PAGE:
Two of central Maryland's oldest community banks have agreed to merge and reorganize under a new name.

The merger of Middletown Valley Bank and Woodsboro Bank, announced Friday, would create a $445 million-asset institution with more than a dozen branches in Frederick and Washington counties. The combined company would be called First Heritage Community Bank.

The banks described the transaction as a tax-free reorganization and a tax-free exchange of shares of common stock. First Heritage will issue 2.5 million shares of common stock, with Woodsboro shareholders receiving roughly 2.8 shares for each share owned and Middletown shareholders receiving about 1.06 shares for each share they own.

The exchange is subject to adjustments to reduction in common equity, based on certain conditions. The deal is expected to close in the second quarter.

Middletown's stock contribution is valued at $25.1 million, equal to 54.8% of First Heritage, and Woodsboro's contribution is valued at $20.8 million, or 45.2% of the new company.

Both banks are more than a century old — Woodsboro was founded in 1899 and Middletown was founded in 1908 — and neither has ever made an acquisition, according to the Federal Deposit Insurance Corp.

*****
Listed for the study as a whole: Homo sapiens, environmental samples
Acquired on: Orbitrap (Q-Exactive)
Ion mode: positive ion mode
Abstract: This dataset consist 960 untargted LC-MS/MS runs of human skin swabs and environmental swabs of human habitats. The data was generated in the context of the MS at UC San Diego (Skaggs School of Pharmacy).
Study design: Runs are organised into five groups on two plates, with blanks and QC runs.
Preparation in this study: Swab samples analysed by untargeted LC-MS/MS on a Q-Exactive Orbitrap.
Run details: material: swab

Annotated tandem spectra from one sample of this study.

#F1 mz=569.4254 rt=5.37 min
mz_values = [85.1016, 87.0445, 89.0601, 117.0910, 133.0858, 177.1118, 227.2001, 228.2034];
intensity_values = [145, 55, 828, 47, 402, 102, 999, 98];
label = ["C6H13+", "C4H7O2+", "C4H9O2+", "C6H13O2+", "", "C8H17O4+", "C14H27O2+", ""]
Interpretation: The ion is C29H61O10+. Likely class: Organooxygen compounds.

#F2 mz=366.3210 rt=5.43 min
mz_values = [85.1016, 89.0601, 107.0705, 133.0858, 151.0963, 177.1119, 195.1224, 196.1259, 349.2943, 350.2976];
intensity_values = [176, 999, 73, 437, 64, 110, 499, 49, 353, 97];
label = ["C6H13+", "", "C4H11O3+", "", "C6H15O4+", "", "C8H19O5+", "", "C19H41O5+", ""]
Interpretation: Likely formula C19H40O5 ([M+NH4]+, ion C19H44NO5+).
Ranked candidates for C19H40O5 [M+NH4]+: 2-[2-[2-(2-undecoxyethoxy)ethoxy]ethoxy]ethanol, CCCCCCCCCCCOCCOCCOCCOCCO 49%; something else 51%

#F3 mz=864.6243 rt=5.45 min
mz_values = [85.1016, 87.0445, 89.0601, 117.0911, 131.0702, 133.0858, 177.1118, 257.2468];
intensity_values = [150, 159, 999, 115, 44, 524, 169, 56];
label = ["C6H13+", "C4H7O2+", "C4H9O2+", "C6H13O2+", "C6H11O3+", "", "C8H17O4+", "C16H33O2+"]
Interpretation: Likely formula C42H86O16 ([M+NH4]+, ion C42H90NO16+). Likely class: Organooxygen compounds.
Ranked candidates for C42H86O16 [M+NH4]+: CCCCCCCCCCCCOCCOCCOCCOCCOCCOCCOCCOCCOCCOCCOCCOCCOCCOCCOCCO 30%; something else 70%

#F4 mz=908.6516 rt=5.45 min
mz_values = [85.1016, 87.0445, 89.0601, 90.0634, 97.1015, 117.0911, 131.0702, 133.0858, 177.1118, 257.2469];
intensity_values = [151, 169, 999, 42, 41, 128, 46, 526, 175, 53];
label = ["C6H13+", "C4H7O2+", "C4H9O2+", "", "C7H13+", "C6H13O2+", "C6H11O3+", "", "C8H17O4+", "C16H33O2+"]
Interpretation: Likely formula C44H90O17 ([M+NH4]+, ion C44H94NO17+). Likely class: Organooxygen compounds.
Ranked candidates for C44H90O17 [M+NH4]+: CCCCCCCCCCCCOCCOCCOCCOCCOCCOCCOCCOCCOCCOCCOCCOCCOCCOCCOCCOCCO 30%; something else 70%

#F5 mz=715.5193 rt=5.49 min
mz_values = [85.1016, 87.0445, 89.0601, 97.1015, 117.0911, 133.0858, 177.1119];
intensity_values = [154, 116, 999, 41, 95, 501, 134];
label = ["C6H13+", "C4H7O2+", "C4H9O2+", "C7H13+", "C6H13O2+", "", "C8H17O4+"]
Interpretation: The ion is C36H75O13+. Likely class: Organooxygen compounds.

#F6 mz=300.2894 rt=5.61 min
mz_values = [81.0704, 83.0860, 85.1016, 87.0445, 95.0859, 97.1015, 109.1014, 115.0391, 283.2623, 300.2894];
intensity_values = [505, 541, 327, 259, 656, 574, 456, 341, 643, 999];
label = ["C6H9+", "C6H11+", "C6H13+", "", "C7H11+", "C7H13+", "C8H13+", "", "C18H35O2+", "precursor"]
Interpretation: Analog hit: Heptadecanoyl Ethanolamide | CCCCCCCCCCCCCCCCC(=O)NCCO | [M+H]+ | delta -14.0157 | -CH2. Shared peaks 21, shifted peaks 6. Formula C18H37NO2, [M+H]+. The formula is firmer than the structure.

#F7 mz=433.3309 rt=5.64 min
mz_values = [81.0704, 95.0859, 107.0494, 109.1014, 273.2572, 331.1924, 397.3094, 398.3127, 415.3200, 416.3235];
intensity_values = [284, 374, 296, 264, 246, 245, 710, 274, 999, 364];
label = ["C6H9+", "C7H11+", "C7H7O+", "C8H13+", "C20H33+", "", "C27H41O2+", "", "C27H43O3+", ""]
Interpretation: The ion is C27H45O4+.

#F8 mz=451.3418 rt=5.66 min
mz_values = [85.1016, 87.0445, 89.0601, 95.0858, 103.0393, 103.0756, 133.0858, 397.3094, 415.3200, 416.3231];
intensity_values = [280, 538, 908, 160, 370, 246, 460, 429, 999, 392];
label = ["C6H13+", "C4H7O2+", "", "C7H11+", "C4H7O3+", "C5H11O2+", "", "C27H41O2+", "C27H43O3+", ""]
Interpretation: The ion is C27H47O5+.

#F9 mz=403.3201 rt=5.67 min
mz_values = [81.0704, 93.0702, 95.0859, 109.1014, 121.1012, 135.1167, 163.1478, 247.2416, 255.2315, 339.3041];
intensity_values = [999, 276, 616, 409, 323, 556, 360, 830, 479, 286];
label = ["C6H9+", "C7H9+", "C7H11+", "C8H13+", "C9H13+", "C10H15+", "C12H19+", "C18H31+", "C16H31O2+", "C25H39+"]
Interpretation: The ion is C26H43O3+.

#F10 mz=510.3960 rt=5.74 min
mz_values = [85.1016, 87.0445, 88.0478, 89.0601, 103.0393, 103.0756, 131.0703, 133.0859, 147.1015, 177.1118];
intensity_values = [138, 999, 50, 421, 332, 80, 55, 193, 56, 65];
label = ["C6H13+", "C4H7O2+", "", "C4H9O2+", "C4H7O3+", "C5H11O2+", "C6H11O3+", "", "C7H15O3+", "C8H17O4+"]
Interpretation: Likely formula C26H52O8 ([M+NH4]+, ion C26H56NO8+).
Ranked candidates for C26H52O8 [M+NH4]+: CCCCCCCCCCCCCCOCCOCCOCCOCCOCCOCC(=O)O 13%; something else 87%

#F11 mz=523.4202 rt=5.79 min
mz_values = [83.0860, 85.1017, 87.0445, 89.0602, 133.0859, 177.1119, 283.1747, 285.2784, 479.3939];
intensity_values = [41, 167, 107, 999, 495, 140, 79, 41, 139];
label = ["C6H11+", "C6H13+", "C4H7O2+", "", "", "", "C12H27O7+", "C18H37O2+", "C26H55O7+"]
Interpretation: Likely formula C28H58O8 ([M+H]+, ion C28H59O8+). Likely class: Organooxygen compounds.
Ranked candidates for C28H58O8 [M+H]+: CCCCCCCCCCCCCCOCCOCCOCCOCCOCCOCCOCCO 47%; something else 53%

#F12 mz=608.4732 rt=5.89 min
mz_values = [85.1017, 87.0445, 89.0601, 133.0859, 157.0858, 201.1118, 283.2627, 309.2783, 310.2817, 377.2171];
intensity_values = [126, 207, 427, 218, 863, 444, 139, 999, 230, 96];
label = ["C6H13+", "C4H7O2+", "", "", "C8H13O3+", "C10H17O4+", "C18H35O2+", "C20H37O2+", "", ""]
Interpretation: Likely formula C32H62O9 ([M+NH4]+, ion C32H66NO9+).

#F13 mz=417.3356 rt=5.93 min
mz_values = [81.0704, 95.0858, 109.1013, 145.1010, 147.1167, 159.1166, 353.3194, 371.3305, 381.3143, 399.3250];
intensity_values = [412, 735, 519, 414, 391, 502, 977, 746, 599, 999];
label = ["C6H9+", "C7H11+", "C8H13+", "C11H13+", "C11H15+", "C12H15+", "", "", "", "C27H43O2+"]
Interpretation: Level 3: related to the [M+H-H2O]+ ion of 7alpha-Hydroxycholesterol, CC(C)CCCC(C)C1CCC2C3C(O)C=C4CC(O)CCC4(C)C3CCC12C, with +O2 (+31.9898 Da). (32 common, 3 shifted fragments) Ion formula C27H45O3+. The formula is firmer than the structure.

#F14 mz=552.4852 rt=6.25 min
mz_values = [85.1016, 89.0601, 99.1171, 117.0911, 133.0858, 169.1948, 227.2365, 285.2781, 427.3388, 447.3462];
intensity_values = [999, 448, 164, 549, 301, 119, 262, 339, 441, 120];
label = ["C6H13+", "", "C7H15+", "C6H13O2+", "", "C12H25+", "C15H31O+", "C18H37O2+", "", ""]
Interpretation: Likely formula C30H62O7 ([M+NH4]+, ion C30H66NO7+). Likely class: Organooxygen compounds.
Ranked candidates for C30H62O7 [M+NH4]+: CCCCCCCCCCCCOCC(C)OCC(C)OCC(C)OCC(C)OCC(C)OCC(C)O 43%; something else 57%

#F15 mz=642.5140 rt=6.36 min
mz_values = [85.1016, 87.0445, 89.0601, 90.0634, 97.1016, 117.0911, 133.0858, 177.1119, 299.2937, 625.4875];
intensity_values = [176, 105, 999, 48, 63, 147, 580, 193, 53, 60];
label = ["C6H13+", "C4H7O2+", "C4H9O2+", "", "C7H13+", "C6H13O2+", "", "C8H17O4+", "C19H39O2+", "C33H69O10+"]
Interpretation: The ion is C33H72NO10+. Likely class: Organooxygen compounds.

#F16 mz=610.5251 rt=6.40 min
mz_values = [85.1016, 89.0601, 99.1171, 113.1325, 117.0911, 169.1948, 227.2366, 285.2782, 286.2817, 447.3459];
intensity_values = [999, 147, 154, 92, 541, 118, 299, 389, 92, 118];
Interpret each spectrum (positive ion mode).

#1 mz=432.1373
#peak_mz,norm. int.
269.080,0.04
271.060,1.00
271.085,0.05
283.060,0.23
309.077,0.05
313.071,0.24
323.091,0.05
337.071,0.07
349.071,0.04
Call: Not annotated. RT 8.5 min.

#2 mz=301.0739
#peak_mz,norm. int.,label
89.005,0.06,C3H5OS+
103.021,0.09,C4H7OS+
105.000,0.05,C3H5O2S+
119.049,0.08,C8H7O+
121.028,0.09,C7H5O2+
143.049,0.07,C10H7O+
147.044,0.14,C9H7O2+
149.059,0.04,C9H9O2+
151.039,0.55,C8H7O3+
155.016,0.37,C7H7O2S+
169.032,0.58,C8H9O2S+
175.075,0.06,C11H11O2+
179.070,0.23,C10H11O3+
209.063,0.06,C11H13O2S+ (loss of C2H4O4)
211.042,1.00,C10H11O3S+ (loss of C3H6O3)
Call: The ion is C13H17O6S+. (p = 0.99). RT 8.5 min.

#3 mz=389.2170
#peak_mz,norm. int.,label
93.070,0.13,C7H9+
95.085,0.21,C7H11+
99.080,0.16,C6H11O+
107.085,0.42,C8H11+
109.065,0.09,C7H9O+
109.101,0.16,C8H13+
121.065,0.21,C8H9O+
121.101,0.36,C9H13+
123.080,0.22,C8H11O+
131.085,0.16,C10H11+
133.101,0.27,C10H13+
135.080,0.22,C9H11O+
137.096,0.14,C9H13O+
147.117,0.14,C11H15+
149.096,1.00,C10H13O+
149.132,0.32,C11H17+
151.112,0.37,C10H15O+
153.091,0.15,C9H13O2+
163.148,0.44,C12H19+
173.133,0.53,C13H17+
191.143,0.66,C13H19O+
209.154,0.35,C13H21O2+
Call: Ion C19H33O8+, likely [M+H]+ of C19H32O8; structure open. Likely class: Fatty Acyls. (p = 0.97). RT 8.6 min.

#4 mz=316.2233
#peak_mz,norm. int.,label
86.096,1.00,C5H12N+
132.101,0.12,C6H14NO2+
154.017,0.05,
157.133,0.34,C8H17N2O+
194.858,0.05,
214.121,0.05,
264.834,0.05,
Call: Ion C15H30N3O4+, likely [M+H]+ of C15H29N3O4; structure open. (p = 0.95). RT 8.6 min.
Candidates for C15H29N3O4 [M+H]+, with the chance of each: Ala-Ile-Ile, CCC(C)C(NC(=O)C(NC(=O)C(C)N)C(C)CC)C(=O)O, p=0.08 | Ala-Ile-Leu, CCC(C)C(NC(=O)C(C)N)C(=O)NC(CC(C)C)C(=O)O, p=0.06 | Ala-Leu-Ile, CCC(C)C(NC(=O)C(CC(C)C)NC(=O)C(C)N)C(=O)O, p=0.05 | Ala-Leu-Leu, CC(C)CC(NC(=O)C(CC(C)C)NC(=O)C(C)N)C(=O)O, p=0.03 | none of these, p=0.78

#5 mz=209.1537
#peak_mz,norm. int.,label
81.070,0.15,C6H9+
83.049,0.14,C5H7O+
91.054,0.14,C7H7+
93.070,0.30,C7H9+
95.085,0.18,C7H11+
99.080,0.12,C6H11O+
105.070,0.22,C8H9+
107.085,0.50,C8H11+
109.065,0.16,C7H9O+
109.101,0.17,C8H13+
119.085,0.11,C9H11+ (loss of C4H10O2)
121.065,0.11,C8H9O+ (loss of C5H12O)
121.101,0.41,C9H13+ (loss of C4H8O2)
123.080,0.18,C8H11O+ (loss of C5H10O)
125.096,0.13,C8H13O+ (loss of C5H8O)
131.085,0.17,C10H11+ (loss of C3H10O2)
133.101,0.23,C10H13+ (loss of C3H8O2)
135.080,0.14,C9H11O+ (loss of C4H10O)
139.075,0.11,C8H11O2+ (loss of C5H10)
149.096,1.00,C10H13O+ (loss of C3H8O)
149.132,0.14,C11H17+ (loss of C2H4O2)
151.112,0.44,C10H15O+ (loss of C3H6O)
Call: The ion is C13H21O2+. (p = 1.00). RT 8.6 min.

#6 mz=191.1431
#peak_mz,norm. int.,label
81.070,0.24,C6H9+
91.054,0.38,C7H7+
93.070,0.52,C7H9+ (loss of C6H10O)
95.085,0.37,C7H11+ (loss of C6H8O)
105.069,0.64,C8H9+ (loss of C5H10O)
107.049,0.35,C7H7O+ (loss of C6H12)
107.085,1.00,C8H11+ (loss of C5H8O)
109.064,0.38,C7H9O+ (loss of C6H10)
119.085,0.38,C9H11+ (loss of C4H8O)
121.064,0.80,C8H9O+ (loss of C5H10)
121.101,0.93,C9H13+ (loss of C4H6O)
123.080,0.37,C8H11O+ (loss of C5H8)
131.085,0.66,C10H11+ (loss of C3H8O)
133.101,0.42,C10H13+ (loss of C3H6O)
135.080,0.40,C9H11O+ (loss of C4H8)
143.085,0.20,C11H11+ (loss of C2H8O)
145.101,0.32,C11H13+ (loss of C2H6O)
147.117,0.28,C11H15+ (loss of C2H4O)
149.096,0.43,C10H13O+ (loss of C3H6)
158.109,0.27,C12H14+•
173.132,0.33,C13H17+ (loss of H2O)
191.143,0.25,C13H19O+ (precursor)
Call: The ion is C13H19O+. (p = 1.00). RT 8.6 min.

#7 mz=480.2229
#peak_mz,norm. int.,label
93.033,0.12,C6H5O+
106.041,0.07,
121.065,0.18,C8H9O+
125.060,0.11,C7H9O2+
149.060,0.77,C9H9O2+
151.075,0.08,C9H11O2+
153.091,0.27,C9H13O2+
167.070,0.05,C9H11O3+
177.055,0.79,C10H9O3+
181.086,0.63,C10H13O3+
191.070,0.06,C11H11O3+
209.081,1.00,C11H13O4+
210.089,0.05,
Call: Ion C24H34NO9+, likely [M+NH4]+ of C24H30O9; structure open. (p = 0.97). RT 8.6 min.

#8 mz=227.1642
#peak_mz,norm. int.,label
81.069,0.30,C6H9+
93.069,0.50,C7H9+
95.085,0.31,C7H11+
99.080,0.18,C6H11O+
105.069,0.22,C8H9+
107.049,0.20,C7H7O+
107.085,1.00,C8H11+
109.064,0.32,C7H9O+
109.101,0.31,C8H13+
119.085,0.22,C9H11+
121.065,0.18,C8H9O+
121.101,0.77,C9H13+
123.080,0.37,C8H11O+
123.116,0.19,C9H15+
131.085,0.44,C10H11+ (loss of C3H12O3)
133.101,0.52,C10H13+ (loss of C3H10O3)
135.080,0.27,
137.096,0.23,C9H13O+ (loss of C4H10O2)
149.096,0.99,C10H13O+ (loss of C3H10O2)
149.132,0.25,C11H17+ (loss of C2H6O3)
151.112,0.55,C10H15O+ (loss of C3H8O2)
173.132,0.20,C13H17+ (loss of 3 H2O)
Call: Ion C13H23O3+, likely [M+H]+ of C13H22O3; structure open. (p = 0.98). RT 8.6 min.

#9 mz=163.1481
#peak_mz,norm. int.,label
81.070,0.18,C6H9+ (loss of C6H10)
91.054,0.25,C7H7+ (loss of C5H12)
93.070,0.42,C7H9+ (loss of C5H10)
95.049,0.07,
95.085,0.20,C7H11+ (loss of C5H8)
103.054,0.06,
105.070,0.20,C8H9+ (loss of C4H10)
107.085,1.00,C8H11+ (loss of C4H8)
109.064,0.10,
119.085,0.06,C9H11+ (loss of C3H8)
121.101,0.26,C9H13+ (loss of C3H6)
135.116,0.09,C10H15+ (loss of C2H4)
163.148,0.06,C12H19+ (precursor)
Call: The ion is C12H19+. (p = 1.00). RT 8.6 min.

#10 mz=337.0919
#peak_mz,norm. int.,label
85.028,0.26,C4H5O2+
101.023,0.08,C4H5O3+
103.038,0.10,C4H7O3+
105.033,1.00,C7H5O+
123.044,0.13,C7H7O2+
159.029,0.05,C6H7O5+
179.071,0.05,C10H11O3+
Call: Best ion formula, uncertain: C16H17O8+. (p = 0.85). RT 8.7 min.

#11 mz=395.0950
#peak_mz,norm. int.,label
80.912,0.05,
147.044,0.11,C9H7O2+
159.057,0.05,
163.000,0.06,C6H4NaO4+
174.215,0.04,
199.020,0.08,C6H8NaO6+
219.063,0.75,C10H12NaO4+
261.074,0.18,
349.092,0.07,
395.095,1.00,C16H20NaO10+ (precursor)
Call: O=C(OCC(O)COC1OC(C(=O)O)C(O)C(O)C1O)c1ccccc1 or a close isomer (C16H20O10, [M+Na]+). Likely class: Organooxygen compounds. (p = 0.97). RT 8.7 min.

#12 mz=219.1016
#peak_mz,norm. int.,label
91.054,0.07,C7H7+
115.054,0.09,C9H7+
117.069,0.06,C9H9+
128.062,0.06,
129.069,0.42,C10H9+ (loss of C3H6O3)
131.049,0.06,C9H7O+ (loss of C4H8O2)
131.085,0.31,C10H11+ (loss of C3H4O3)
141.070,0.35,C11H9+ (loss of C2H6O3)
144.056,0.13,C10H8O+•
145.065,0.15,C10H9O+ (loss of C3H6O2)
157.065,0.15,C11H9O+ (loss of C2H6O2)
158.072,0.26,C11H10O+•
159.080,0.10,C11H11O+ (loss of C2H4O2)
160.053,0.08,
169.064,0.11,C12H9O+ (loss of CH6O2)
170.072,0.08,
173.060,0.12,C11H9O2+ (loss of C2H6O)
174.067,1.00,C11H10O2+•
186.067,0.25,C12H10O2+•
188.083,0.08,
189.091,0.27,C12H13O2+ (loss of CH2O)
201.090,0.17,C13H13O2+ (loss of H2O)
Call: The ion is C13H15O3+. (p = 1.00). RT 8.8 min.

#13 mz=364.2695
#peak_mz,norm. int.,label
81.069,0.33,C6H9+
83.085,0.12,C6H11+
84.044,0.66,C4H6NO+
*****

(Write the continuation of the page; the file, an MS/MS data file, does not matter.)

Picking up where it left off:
Under terms of the merger agreement, Richard Miller, the chief executive of the $230 million-asset Woodsboro, would be CEO of the newly created First Heritage for two years and then hand the reins to B.J. Goetz, the CEO of the $215 million-asset Middletown.

James Pierne, a Middletown director, would become chairman of First Heritage. Natalie McSherry, a Woodsboro director, would become vice chairman.

The banks said they don't expect to close branches and aren't anticipating "substantial" job cuts.

Griffin Financial Group advised Middletown and Silver, Freedman, Taft & Tiernan was legal counsel. Ambassador Financial Group advised Woodsboro and Gordon Feinblatt was legal counsel. Ober Kaler was consolidation counsel to both Middletown and Woodsboro.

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